A new multi-billion pound legal market has opened for firms following the Republic of Korea’s decision to liberalise the rules around who can practise law in the country.

Korean Bar Association vice-president Lee Byung-Joo (pictured) told the Gazette this week that Korea’s situation between Tokyo and Beijing ‘gives us the scope to develop internationally and become the preferred centre of legal activity in this part of Asia’.

Major opportunities include the proposed Seoul International Dispute Resolution Centre (IDRC), which has signed a memorandum of understanding with the London Court of Arbitration and plans to rival Singapore as Asia-Pacific’s principal international arbitration centre. Lee said the centre has great potential, ‘not least because the world’s biggest shipbuilding companies and major electronics and car manufacturers are based in Korea’.

Lee said that the profession in his country was divided between those who feared competition and those who believed that closer integration with European and US lawyers could help Korean law grow internationally. While South Korea’s legal profession has been slow to develop – as recently as 2000, there were only 4,228 lawyers in the country, which has a population of 49 million – reforms in legal training had seen that number grow to 12,596 by 2011.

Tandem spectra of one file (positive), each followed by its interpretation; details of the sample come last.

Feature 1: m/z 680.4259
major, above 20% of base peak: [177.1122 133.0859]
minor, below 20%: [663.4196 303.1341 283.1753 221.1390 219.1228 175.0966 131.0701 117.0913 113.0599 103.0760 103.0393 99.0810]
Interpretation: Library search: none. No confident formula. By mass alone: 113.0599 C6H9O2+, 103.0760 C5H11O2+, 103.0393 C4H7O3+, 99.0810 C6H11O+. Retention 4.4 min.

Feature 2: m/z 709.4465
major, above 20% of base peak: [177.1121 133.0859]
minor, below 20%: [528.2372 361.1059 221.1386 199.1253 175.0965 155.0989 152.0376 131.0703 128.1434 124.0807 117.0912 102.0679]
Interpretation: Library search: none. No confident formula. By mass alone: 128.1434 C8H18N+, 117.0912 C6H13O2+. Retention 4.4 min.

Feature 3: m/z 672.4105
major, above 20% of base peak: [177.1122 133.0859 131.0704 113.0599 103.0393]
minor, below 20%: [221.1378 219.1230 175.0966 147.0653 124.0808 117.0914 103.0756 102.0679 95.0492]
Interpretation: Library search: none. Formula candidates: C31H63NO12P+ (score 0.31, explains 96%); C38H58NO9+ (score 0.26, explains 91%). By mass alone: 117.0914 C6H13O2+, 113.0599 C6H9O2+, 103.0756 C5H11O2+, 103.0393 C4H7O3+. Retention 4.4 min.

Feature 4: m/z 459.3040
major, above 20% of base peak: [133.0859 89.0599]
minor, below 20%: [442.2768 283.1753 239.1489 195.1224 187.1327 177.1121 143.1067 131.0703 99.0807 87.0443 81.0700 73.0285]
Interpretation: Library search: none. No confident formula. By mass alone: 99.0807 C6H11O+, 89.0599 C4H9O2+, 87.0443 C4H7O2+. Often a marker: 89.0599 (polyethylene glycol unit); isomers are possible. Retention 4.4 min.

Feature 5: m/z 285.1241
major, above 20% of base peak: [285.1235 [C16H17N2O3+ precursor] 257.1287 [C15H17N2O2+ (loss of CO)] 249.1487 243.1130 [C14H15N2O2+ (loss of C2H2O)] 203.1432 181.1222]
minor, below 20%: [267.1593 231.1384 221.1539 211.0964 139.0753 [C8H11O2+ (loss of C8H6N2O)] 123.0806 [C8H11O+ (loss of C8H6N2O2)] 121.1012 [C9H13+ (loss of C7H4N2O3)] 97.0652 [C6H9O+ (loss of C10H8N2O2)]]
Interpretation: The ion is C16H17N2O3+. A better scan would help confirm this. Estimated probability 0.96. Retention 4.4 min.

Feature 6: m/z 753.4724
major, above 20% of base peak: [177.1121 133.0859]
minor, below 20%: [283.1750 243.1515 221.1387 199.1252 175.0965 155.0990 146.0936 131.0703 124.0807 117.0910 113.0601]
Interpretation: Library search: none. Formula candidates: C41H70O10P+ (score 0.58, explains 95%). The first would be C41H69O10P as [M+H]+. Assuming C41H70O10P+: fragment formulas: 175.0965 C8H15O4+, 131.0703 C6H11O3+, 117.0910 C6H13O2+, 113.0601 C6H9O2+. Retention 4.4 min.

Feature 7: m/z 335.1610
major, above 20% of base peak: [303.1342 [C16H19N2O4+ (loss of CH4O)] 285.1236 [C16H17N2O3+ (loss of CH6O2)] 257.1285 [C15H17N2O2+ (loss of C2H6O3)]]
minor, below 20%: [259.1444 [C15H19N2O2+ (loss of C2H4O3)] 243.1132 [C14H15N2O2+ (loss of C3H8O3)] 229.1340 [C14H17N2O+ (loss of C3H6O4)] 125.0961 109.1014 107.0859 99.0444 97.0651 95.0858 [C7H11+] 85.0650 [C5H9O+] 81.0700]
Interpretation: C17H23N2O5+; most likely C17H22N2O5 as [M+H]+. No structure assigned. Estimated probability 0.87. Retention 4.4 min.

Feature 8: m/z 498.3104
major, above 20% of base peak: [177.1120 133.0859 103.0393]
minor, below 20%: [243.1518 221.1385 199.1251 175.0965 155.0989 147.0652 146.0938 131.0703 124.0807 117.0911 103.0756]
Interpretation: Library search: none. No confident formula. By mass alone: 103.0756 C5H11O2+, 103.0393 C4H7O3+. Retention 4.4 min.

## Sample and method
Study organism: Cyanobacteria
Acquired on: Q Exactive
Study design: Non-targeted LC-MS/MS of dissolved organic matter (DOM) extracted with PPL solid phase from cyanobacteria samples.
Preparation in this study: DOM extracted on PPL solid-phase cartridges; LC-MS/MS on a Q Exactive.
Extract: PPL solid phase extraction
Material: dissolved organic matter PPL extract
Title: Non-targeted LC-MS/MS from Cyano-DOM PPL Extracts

‘Our domestic legal market is worth £1.58bn a year, while Korean companies pay around £800m to foreign law firms and foreign companies pay £310m to Korean law firms.’

Liberalisation of the legal market was prompted in part by conditions imposed by the International Monetary Fund following the country’s near bankruptcy in 1997 in the Asian financial crisis.

Liberalisation is to be in three stages, the first of which began with the ratification of the EU-Korea Free Trade Agreement in 2011 and allows EU law firms to establish a branch office and offer advice on foreign and international law. Magic circle firm Clifford Chance is the only British firm to have received permission to open in Korea, although international firm DLA Piper has begun the application process.

Global legal practice Squire Sanders this week said it opened an office in Seoul, after its application to practice in the Republic of Korea was approved by the Korean Ministry of Justice.

The second stage, to begin by 2013, will allow foreign law firms to fee share with Korean law firms. The third stage, to begin no later than 2016, will permit Korean and foreign lawyers to enter into partnership and allow foreign firms to employ Korean lawyers.